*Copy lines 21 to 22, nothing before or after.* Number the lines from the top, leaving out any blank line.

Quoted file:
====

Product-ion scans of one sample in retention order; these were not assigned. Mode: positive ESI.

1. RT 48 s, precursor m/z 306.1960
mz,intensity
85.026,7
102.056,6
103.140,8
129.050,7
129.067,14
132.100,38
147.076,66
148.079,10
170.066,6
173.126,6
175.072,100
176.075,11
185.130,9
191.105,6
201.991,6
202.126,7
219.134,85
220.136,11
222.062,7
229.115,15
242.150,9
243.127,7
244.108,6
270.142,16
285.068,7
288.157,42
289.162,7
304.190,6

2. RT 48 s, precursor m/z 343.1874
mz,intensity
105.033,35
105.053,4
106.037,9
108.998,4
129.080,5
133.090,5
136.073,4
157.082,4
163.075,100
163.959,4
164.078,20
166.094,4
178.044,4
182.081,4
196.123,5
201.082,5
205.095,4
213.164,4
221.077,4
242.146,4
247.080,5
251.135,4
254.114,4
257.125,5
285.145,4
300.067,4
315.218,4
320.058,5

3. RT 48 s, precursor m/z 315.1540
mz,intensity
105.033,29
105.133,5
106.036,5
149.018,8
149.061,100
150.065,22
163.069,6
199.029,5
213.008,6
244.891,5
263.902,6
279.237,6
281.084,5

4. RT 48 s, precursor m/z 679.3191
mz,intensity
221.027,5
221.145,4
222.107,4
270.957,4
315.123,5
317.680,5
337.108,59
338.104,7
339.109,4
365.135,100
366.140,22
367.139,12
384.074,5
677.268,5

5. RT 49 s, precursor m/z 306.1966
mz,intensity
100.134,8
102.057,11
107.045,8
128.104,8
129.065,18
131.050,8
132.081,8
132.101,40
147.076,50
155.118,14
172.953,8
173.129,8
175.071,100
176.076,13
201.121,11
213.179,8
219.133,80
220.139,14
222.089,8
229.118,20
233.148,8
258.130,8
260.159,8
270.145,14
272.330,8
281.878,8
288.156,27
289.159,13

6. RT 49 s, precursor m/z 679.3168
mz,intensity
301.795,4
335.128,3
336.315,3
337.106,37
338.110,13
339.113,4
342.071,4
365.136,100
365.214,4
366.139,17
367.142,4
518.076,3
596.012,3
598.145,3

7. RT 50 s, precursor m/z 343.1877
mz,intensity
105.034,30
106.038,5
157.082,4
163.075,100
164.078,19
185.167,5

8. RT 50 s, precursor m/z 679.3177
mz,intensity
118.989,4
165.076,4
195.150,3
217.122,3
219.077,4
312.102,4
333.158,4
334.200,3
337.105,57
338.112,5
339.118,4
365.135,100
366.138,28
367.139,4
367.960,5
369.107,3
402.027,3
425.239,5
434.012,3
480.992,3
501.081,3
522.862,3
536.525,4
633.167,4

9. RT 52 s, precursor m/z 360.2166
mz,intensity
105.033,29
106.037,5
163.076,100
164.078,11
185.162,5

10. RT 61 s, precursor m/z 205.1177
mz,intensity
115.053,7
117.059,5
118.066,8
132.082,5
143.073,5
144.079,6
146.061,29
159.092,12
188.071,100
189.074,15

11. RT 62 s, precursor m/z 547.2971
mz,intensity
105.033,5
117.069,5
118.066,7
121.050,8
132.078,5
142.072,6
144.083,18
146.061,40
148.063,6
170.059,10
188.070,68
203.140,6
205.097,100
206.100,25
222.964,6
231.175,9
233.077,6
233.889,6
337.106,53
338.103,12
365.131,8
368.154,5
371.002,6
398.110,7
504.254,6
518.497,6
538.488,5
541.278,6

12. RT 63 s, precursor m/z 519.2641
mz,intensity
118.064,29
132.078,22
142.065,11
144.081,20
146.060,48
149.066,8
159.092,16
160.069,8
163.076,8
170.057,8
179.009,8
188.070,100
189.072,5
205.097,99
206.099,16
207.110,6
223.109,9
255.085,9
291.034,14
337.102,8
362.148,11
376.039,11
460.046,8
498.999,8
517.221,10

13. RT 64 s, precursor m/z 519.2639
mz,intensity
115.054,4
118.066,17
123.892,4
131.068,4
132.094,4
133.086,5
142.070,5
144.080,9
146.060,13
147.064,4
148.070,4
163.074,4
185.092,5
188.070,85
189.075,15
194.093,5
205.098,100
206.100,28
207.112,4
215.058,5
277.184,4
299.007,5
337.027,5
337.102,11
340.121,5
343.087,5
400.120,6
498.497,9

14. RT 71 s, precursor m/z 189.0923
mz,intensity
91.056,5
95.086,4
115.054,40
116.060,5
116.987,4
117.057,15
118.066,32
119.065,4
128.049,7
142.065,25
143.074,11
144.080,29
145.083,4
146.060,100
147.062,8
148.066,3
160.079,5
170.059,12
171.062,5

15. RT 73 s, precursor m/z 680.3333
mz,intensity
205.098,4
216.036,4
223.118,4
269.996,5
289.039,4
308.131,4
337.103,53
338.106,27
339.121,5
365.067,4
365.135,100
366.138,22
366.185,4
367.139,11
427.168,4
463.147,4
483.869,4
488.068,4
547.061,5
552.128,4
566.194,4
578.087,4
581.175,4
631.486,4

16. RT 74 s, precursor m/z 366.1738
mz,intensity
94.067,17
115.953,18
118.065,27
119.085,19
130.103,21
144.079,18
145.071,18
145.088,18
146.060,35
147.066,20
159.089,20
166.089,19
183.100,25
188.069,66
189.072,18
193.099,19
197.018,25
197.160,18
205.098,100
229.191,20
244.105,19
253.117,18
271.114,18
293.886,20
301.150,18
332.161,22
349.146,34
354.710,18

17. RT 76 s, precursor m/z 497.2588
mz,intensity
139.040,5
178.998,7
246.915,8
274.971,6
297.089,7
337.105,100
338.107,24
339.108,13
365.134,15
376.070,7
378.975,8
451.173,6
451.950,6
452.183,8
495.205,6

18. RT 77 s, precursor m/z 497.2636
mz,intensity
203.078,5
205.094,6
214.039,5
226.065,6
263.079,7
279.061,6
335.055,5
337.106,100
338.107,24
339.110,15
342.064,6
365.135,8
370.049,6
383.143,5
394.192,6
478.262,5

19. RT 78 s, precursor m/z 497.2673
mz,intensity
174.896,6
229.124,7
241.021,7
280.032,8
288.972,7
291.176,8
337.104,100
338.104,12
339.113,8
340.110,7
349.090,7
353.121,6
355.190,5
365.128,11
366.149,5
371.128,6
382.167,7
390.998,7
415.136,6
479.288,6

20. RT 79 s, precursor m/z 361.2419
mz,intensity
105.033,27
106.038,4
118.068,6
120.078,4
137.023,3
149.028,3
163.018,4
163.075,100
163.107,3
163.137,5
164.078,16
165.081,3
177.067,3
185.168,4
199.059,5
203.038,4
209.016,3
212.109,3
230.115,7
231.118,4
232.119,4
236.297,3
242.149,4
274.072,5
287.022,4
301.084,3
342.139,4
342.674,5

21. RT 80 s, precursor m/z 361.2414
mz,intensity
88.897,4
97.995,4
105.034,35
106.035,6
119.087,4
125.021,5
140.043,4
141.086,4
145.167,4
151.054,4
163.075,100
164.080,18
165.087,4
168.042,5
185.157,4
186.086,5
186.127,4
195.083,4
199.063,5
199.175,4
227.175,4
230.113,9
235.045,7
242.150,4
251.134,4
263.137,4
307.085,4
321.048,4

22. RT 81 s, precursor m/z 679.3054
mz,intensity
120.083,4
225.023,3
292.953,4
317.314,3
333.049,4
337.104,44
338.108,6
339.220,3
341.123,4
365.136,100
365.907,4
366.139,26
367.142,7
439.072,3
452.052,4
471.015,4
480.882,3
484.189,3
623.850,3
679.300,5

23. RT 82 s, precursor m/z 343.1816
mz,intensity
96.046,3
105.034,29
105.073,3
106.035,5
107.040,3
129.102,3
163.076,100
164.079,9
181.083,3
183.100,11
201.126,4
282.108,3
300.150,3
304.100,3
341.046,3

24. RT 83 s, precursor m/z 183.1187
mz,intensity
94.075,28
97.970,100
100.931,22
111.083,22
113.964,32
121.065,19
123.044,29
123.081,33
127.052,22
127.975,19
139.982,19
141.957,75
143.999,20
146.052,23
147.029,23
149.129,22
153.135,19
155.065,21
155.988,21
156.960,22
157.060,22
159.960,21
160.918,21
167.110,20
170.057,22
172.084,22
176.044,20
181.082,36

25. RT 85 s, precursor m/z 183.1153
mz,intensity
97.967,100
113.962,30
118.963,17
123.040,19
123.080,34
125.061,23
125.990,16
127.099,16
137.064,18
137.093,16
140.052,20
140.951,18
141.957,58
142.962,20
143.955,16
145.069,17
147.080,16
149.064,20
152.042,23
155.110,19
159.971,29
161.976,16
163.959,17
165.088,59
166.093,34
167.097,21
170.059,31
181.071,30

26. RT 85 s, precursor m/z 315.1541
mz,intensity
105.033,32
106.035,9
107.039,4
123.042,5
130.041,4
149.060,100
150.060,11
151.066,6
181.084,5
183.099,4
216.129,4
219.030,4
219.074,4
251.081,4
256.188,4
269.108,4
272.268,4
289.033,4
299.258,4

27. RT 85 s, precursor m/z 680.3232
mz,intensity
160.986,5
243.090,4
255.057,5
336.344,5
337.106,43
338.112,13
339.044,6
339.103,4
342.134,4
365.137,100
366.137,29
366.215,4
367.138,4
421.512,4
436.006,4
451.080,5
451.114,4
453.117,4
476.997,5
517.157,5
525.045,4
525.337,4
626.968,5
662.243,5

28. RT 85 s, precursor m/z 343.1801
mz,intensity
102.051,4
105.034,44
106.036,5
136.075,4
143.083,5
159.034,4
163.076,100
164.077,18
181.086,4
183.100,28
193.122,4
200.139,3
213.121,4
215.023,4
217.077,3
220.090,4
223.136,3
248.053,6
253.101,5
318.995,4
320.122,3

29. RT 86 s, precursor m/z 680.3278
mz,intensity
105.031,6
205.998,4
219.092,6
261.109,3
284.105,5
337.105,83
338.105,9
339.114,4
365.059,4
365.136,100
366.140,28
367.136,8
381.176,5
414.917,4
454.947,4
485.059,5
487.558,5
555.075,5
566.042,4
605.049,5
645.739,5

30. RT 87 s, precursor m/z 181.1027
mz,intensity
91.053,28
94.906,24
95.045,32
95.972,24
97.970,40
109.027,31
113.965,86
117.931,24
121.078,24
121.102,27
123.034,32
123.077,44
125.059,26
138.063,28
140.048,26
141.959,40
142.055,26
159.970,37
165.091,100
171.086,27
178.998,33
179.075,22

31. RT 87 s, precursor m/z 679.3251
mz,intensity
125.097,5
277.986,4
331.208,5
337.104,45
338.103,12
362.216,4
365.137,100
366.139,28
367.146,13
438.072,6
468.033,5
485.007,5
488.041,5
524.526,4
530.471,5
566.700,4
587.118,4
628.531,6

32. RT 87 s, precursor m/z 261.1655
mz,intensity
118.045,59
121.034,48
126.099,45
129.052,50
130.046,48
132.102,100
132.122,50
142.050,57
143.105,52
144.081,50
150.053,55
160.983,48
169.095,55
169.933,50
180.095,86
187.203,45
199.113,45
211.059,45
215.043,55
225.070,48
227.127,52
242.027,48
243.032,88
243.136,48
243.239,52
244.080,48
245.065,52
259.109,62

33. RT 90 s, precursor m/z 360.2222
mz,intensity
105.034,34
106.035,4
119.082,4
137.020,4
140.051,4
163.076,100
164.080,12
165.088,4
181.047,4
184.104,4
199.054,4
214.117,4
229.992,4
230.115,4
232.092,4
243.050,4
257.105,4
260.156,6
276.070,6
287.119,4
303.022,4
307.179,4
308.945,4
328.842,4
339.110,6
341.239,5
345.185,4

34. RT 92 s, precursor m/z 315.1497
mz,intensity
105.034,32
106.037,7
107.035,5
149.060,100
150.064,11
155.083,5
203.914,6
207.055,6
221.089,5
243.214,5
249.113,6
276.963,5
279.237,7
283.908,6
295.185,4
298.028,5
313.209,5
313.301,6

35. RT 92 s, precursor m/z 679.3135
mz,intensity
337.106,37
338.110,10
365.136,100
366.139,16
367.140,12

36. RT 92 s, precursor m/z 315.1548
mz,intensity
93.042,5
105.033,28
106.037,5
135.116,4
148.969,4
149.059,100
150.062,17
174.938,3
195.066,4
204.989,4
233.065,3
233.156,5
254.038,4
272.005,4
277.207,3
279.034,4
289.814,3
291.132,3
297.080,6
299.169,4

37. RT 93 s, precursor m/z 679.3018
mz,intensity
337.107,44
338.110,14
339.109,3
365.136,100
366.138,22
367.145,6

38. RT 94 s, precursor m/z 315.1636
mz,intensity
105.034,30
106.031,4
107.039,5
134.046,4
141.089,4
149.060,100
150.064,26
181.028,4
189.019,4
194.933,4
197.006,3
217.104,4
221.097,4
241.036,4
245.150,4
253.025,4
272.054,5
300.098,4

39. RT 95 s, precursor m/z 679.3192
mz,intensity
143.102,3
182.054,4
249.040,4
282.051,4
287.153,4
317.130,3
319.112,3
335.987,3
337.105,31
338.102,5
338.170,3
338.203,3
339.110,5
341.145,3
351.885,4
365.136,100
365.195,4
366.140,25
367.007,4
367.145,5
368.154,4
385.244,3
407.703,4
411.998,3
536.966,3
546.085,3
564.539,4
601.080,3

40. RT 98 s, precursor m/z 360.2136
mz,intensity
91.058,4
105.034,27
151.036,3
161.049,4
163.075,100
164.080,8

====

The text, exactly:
220.136,11
222.062,7